Nautricity To Deploy Tidal Devices In Scottish Waters

A full scale tidal array in Scottish waters is drawing closer to reality for Glasgow-based renewable energy company Nautricity.

Consent has been given by Marine Scotland for the deployment of the first Contra Rotating Marine Turbine device, otherwise known as CoRMaT, in the Irish Sea, south of Machrihanish, Argyll. The device has been developed by Nautricity and has gone through a process of upscaling as it is taken through its various levels of testing.

Unique Tidal Technology

Nautricity CoRMaT DeviceThe first commercial scale CoRMaT device has been built over the last 18 months. It has a rotor span of 10 metres which is significantly larger than early test models. The device is more compact and lighter than the more conventional tidal devices and so the deployment and engineering costs are lower making it a cost-effective method of harnessing tidal energy.

The company has had the benefit of a £250,000 Smart Scotland grant from Scottish Enterprise and has also developed and patented its unique HydroBuoy station keeping technology. This is a tethered based mooring system to help keep the CoRMaT devices steady in strong currents.

With the shape of the wing of an aircraft, the buoy combines displacement buoyancy with hydrodynamic lift to vary mooring tension proportionally, according to the strength of tidal speeds.

The CoRMaT devices are held in tension by a subsurface float and can be deployed in a range of water depths of up to several hundred meters deep. The contra-rotating rotors are closely spaced and due to the fact that they move in opposite directions, they remain steady in the face of strong tidal flows. The result is that each device “flies” from a simple tensioned mooring. The devices can then maintain optimum alignment into the tidal flow and will vary their direction for maximum energy capture.

Work Will Start Soon

Nautricity is the fourth company to be granted full permission to deploy tidal devices in Scottish waters. Approval has also been given by Argyll and Bute Council for the construction of an onshore substation to provide a connection to the national grid.

The work on the substation is expected to start late in 2014 and the devices should be deployed in the water in early 2015.

It was only recently announced by the company that it was on track to become the first tidal energy developer to produce commercially viable electricity.

The testing of the full-scale device in real-life conditions is an important step forward and should play a vital role in proceeding to full commercial deployment. The data gathered from this stage is expected to cover much of the potential problem areas.

The Word From the Nautricity CEO

Cameron Johnstone is the co-founder and CEO of Nautricity and believes that the company could have a multi-megawatt array in place sometime after 2016.

“Once we have demonstrated the technology here and shown that it can provide affordable electricity, we will then build out to multi-megawatt arrays at home and overseas. In order to be able to compete abroad in the future, it’s essential that we have a robust, indigenous market from which to launch our international business development,”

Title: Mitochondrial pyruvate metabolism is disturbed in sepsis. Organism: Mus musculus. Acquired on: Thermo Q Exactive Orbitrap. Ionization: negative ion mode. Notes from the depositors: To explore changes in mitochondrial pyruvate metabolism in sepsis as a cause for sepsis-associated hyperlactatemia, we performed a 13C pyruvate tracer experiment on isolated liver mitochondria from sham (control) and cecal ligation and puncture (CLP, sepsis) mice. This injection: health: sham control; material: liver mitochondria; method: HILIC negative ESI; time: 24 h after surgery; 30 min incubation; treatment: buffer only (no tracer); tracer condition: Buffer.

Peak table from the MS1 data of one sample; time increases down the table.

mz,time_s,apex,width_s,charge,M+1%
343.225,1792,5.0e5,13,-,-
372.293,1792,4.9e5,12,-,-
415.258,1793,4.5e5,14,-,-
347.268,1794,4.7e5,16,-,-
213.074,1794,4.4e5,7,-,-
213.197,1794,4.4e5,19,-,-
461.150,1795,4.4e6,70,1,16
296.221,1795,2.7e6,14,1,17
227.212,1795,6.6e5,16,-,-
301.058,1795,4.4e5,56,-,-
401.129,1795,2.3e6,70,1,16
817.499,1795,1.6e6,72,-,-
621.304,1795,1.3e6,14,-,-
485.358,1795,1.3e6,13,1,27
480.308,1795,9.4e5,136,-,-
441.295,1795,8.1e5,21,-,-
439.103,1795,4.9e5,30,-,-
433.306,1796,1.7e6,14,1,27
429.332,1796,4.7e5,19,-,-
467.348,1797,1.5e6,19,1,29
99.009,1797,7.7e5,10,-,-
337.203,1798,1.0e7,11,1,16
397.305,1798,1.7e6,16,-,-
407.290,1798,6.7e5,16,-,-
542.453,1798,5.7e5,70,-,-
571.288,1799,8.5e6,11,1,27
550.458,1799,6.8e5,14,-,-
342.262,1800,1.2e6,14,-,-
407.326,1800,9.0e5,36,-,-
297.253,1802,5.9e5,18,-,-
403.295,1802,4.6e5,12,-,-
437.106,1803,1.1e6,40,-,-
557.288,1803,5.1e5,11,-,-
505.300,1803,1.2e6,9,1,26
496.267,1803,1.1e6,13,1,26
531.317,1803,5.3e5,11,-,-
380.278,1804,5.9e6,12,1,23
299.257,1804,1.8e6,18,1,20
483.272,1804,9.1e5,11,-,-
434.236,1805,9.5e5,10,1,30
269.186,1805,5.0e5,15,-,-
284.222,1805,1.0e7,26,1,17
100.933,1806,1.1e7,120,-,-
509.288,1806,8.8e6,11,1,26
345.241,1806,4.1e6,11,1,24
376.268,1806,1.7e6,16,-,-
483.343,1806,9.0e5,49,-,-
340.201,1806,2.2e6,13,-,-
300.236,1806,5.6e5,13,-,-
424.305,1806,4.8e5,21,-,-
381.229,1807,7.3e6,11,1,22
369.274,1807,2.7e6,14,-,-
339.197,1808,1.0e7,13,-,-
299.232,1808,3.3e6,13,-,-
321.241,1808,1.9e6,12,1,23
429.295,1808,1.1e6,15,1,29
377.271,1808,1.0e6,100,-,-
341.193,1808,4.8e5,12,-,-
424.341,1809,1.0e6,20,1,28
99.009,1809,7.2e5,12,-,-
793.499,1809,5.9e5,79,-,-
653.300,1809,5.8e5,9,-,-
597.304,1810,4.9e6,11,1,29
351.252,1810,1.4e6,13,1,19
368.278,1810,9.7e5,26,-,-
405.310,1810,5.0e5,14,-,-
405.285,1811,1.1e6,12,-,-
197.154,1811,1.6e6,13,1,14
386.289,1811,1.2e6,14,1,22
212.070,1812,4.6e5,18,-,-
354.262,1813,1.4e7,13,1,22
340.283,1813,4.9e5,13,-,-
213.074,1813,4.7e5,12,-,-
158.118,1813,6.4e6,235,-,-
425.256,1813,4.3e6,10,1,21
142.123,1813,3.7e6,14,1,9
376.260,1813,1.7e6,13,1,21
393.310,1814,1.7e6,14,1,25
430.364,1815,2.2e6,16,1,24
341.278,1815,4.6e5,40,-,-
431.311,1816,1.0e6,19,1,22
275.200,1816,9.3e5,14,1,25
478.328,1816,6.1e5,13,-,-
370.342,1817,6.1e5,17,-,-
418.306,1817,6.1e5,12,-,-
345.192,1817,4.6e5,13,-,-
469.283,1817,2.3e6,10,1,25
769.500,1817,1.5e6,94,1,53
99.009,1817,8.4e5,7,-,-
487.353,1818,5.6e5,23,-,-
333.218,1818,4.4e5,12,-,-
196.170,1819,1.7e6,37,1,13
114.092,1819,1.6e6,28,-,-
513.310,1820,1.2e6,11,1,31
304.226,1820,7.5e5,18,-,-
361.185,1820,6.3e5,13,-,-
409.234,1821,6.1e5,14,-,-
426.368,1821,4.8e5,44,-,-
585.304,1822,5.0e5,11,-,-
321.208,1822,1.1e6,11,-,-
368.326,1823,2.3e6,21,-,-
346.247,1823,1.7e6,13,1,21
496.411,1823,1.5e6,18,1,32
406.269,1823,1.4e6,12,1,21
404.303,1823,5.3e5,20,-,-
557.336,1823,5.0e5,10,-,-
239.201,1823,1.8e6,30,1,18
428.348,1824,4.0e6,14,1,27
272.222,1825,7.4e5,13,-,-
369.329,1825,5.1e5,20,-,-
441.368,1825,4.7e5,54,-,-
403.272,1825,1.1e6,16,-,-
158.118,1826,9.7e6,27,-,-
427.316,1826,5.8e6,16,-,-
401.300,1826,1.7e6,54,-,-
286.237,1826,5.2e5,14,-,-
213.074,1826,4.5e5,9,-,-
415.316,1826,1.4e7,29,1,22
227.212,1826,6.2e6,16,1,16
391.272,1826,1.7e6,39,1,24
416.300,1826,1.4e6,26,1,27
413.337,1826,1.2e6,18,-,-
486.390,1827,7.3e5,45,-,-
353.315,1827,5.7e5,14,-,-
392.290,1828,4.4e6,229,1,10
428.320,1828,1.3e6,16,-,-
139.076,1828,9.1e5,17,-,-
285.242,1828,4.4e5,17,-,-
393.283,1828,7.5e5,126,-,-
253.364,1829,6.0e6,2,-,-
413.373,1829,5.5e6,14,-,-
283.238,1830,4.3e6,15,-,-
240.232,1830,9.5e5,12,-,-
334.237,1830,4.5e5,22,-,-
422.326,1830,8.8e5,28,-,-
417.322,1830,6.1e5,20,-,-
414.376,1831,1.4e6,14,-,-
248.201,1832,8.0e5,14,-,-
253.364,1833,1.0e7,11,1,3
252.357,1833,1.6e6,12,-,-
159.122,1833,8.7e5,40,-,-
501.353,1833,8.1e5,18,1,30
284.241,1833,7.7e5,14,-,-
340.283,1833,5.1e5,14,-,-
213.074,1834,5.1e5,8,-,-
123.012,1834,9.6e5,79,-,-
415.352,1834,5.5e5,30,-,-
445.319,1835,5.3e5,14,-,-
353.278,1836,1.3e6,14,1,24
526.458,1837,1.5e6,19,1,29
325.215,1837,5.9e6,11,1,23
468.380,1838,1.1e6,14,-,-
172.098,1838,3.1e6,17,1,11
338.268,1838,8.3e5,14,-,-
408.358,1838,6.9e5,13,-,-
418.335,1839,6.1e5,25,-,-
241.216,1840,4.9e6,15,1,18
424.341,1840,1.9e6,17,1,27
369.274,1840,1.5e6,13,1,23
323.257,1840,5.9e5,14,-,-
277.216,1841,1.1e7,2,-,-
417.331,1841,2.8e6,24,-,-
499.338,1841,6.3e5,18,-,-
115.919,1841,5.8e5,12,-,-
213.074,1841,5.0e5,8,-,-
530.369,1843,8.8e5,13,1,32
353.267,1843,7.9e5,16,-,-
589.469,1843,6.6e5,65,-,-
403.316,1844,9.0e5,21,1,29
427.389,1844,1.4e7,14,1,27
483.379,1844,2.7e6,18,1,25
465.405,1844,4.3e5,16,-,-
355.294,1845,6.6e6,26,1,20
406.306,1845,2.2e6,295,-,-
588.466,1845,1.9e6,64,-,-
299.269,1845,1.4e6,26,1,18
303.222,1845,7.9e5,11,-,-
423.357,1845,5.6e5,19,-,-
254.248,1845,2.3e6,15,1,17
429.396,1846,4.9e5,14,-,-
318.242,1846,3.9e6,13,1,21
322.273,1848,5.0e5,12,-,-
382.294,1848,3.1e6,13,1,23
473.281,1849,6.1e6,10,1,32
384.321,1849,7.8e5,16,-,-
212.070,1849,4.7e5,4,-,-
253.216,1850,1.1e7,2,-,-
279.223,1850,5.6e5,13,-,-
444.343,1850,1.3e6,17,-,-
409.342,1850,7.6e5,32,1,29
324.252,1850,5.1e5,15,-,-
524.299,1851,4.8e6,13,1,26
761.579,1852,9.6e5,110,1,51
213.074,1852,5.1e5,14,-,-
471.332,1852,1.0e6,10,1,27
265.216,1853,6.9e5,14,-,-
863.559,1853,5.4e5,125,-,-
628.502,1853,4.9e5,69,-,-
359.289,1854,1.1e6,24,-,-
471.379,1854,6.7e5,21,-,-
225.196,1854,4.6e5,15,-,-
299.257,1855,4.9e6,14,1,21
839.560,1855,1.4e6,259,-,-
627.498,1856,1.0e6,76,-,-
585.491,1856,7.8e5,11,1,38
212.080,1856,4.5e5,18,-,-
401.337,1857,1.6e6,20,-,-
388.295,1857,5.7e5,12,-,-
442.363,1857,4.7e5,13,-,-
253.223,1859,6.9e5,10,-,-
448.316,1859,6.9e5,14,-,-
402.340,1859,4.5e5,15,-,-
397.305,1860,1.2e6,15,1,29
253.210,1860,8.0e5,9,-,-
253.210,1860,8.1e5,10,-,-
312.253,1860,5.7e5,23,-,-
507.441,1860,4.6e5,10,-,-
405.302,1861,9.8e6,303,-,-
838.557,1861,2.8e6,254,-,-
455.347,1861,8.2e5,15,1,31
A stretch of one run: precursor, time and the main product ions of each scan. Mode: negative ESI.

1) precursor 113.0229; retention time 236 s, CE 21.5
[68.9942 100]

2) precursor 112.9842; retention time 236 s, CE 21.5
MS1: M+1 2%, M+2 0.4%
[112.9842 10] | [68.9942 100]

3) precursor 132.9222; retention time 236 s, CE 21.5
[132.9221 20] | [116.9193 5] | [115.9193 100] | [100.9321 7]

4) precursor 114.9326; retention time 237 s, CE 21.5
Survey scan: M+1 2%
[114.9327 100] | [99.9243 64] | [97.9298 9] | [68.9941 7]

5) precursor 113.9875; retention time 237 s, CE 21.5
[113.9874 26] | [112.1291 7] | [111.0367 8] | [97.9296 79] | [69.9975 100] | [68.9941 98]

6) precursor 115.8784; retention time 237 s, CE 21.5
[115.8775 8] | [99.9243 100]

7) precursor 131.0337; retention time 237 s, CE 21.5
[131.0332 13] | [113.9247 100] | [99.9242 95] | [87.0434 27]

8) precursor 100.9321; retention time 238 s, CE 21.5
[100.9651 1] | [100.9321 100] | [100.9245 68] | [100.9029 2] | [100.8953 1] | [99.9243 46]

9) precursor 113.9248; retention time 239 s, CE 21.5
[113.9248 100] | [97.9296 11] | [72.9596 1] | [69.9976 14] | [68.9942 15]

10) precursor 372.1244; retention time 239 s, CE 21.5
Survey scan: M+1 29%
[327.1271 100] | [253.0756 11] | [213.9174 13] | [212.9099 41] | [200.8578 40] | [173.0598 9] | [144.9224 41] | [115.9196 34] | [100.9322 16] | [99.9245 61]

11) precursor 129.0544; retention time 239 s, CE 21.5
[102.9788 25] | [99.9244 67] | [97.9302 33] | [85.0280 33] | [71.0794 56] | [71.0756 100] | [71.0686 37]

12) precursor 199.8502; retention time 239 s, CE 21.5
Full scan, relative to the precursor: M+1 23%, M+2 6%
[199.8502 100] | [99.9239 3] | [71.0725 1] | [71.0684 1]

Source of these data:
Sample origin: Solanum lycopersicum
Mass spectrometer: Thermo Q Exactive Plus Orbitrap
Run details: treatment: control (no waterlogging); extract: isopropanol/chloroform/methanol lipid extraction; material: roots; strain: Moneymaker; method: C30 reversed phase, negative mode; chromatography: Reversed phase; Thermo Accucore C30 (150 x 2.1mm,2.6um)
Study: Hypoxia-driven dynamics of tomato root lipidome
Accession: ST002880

“We believe we are doing all of the right things in developing lower cost, next-generation technology, through our progressive testing program and gathering the data to ensure that we are taking to market a product that works and can compete with other forms of energy generation.”

“Receiving full consent for this project is a great vote of confidence in our technology and our site development capabilities”.

When the turbines are deployed they are completely submerged and not visible from the shore. They will have no measurable adverse impact on the marine environment.

How the CoRMaT Works

The following is an explanation from Nautricity of how the CoRMaT works and why it is a more efficient method of harnessing tidal energy.

Nautricity CoRMaT Components

The CoRMaT second generation tidal turbine is innovative and proven technology employing two closely spaced contra rotating rotors, driving a contra rotating electrical generator. The first rotor has three blades rotating in a clockwise direction while the second rotor, located directly behind the first, has four blades rotating in an anti-clockwise direction.

This doubles the relative rotational speed compared with a single rotor turbine, allowing the turbine to directly drive a flooded, permanent magnet, contra-rotating generator, without a gearbox. The flooded generator is cooled passively by the water, eliminating parasitic energy losses associated with gearbox driven water tight active oil based gearbox-generator cooling systems and power absorbing shaft seals.

The magnetic field acts across the rotor and rotating-stator sections of the generator as a “differential”, equally splitting the torque between the two rotors. Reactive torque acting on the supporting structure is eliminated allowing the system to be moored rather than rigidly attached to the seabed.

This enables the turbine to be deployed in water depths from 8m – 500m. Buoyancy chambers at the front and rear sections of the nacelle are tuned to achieve neutral buoyancy. The turbine is connected to a tensioned mooring at a point in the water column where the flow velocity is greatest and surface wave action minimized. Tidal flow induced drag forces ensure that the turbine remains perpendicular to the flow at all states of the tidal diamond, resulting in maximum energy capture.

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